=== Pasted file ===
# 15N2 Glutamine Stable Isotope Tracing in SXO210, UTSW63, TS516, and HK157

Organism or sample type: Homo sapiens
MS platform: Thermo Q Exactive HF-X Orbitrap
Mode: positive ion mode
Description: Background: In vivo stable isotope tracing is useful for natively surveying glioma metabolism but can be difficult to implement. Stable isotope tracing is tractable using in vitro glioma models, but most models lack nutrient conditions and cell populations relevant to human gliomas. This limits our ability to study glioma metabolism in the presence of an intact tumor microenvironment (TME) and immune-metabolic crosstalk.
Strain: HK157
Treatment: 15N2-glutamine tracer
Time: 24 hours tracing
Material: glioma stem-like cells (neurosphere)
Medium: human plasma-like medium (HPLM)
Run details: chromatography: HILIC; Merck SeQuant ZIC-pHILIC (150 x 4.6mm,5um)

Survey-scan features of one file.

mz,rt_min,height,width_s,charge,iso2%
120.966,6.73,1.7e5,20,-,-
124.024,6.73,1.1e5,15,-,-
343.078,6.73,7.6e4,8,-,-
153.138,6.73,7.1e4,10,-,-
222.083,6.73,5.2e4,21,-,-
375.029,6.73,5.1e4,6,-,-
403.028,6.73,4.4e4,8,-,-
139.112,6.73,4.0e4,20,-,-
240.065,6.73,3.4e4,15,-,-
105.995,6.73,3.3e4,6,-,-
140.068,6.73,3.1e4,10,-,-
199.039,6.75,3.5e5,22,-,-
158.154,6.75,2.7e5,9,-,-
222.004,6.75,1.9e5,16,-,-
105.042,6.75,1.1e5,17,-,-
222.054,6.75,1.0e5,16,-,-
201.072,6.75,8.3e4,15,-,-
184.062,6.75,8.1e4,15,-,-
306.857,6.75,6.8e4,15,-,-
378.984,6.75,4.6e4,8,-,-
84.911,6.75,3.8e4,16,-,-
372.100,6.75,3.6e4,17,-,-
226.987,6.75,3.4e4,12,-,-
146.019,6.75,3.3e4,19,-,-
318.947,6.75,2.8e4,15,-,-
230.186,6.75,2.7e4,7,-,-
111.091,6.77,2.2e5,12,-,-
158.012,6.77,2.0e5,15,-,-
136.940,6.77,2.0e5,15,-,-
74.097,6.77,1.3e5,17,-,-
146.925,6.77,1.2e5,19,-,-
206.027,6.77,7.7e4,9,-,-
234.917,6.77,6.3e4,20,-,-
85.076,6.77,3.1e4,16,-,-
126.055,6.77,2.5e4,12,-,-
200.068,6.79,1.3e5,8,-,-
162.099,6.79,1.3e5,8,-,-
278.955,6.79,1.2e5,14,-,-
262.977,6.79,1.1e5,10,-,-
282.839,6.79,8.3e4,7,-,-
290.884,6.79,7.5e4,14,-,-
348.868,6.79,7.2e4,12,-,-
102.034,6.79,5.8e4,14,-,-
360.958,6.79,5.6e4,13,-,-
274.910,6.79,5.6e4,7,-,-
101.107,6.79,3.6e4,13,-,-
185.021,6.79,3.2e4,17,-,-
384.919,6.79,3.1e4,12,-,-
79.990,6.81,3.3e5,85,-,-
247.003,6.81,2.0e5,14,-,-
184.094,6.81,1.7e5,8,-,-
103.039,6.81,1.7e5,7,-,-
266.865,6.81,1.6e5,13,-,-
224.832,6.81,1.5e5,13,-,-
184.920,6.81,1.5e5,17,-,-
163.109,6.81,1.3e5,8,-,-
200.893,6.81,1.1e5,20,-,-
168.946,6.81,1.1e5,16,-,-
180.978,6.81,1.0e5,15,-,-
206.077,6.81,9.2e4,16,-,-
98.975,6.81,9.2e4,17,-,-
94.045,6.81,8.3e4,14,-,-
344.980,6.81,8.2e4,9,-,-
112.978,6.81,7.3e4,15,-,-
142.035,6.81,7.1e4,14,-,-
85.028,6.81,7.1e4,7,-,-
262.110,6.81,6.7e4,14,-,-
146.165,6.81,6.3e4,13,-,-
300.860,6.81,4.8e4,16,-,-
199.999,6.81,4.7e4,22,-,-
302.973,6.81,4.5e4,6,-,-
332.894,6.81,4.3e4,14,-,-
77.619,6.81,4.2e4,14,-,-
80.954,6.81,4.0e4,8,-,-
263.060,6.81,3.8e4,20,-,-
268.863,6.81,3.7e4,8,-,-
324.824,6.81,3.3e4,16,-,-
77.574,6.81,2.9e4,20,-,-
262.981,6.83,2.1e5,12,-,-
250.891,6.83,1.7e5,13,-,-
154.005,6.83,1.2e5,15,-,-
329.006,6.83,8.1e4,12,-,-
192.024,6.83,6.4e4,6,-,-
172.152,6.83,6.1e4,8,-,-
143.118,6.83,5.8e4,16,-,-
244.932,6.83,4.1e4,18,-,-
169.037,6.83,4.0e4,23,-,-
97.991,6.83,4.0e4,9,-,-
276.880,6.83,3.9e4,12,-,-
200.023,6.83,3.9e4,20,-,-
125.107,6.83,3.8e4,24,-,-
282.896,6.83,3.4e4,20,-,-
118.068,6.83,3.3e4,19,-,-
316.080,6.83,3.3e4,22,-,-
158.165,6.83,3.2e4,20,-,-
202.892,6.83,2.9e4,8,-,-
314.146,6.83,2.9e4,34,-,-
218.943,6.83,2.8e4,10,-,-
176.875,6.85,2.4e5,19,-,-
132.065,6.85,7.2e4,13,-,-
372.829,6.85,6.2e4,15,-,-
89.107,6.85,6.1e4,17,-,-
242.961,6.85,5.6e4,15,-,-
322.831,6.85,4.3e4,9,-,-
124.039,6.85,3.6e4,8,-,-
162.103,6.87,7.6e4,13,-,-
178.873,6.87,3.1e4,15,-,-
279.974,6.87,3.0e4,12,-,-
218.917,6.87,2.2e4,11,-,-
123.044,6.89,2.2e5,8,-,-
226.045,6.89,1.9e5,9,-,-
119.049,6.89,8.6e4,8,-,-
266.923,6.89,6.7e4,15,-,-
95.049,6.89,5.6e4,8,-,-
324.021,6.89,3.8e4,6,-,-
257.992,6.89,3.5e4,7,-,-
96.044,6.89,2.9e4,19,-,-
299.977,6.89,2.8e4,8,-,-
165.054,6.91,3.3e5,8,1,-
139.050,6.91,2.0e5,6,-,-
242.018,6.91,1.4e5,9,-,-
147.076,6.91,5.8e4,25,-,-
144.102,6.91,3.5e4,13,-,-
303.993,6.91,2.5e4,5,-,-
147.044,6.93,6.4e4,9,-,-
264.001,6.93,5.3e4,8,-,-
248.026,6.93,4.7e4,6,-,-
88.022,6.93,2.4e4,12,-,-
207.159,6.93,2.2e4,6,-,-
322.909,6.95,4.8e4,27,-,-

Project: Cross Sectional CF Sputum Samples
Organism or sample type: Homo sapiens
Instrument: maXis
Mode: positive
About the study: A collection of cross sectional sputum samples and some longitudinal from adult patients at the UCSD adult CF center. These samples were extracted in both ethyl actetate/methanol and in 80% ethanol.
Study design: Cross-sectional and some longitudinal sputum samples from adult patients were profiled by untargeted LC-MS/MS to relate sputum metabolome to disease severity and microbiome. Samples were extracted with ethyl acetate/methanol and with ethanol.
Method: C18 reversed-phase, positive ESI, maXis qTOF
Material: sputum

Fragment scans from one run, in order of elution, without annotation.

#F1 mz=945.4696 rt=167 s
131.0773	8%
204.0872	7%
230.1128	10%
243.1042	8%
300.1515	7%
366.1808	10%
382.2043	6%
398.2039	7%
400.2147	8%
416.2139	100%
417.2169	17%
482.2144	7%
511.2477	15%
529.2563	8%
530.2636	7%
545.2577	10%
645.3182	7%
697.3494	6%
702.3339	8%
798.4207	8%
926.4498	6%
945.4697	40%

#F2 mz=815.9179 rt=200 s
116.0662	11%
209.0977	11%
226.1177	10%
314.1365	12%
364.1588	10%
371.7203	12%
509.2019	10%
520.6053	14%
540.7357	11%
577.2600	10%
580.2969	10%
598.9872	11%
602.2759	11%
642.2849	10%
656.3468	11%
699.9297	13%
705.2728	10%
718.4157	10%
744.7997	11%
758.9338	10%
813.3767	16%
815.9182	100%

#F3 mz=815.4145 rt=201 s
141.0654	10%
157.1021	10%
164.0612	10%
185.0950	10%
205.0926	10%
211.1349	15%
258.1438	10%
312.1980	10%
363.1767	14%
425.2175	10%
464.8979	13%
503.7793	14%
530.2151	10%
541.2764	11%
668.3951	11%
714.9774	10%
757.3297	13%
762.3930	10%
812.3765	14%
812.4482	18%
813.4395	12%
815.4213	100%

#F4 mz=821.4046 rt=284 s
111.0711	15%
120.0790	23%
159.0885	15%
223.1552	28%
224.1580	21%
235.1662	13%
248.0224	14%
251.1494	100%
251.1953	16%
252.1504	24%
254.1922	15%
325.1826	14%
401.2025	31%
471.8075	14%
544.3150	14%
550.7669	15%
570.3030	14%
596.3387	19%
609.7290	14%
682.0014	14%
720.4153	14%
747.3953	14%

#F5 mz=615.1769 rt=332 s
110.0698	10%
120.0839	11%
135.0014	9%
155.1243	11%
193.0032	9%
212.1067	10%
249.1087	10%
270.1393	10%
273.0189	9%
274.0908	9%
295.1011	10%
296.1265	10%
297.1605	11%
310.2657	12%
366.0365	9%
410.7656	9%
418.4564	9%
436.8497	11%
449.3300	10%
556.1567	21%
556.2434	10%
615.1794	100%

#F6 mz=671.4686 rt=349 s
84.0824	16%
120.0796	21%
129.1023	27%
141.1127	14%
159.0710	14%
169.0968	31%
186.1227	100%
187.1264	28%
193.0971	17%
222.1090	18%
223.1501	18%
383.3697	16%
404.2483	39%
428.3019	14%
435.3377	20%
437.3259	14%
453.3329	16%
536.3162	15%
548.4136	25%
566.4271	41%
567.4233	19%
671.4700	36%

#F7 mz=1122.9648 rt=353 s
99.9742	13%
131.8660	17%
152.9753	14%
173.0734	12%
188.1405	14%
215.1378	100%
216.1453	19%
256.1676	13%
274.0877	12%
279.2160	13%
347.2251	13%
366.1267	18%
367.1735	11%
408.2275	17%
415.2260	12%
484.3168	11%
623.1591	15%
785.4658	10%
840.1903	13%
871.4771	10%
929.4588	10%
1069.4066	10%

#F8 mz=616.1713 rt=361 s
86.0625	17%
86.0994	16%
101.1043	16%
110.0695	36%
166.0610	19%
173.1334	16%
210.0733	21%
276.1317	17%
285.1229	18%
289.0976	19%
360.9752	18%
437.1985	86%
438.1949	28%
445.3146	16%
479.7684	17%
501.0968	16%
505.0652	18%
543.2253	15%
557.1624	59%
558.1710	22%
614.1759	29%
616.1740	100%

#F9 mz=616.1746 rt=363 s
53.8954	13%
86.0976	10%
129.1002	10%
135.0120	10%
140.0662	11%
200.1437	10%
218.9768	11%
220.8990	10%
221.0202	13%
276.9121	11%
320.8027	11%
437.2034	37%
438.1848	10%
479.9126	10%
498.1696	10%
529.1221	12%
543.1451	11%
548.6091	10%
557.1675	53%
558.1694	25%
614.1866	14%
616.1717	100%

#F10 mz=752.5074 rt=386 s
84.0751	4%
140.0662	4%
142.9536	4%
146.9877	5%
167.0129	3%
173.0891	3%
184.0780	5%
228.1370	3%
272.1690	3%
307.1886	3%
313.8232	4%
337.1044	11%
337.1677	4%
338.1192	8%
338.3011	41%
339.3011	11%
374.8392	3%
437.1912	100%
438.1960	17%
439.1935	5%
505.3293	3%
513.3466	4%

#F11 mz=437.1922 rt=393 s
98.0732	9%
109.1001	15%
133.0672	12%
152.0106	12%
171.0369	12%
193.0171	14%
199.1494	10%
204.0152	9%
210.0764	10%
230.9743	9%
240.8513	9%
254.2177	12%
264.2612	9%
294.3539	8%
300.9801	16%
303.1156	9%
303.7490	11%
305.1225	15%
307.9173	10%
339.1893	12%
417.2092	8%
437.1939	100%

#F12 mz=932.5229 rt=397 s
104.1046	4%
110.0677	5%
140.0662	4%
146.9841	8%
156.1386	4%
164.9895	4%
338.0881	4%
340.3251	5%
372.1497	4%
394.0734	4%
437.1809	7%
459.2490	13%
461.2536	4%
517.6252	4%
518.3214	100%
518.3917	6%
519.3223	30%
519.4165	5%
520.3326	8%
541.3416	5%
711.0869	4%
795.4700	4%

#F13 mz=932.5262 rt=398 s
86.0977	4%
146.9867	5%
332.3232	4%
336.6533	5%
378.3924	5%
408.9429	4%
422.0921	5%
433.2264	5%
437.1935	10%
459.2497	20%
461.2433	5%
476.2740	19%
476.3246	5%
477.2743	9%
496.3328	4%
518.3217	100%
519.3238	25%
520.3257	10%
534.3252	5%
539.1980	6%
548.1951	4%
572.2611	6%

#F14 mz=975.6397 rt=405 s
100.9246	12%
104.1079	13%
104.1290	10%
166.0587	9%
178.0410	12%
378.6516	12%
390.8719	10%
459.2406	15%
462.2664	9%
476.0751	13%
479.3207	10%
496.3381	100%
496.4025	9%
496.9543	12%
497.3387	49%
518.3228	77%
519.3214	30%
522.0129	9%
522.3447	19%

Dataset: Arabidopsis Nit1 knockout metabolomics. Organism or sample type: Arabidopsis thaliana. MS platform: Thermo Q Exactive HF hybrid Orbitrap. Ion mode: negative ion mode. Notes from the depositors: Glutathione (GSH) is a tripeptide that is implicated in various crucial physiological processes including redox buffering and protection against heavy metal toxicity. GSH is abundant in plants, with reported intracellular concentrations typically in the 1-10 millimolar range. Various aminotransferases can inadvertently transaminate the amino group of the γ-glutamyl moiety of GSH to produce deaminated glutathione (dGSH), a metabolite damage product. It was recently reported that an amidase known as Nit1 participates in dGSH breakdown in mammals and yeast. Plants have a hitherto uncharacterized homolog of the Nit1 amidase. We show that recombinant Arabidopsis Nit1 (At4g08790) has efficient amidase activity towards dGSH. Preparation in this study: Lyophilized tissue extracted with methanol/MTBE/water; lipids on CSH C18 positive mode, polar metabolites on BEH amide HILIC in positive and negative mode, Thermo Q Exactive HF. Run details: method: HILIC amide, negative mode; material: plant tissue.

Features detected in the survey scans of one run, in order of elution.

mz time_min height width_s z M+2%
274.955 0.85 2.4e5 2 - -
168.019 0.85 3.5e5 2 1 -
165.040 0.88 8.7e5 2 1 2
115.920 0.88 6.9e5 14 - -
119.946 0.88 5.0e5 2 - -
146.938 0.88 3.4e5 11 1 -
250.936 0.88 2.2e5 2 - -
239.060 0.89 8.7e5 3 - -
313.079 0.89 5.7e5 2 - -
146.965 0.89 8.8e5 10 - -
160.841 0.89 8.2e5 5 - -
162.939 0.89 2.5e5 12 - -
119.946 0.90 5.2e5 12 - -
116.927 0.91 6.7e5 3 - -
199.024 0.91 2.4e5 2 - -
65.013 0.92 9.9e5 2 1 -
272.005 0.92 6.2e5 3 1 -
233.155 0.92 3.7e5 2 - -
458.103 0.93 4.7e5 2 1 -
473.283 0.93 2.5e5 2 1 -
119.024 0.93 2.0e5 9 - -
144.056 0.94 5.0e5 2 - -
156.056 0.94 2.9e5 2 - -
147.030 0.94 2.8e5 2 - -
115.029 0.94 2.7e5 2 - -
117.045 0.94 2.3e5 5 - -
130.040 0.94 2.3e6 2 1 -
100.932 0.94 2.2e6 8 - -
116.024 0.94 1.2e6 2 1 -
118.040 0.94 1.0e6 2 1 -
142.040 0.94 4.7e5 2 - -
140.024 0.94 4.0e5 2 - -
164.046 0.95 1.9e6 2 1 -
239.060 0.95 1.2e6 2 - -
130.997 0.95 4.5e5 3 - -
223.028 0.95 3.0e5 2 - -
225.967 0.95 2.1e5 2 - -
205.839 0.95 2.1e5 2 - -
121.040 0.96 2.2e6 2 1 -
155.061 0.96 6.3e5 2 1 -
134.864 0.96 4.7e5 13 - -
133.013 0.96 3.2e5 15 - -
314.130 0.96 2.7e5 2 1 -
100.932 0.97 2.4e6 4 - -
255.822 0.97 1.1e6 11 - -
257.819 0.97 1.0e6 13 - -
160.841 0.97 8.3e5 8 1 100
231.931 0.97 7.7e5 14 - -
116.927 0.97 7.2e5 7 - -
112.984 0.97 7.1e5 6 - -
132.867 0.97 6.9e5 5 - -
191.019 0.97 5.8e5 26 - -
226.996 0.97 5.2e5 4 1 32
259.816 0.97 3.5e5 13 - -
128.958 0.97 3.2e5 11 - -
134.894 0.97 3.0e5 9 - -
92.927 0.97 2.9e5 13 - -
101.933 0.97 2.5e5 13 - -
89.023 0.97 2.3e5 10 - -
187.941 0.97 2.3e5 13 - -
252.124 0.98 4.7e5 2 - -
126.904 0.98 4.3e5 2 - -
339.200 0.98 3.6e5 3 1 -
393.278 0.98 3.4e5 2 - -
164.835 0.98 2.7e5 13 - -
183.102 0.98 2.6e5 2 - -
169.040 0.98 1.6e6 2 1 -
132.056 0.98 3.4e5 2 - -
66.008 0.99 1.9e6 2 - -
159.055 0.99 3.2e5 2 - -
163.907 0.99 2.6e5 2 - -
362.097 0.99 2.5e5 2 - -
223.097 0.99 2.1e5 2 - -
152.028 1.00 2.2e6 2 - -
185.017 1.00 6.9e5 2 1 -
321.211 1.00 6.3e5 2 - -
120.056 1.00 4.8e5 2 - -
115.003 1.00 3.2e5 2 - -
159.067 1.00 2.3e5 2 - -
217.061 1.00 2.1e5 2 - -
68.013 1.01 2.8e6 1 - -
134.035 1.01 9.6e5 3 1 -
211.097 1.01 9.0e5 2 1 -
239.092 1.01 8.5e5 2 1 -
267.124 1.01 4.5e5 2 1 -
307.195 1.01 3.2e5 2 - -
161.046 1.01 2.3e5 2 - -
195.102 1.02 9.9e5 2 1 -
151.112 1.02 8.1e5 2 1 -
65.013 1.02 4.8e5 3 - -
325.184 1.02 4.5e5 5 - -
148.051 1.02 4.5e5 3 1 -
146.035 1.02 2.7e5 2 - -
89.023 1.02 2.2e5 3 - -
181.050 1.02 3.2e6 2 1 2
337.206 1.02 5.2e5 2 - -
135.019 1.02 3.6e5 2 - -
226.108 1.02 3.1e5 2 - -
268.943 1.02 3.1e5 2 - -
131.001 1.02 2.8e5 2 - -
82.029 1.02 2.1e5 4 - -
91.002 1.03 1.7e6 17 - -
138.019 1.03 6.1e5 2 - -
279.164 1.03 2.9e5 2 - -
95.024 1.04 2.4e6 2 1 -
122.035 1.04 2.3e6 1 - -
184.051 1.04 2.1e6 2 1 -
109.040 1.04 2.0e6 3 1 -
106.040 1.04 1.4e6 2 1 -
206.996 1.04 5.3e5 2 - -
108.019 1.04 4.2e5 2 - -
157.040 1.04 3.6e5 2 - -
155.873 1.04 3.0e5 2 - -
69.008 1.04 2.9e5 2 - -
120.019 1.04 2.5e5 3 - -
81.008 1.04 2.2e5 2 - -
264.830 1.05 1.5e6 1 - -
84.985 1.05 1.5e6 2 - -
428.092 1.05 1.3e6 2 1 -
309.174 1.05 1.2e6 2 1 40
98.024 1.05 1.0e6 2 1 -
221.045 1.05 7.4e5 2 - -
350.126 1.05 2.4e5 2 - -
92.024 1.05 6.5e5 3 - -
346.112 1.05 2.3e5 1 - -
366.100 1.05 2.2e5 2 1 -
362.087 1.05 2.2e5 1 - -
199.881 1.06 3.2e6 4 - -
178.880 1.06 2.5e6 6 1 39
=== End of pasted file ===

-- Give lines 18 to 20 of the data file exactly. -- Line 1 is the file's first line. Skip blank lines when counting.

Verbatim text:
222.083,6.73,5.2e4,21,-,-
375.029,6.73,5.1e4,6,-,-
403.028,6.73,4.4e4,8,-,-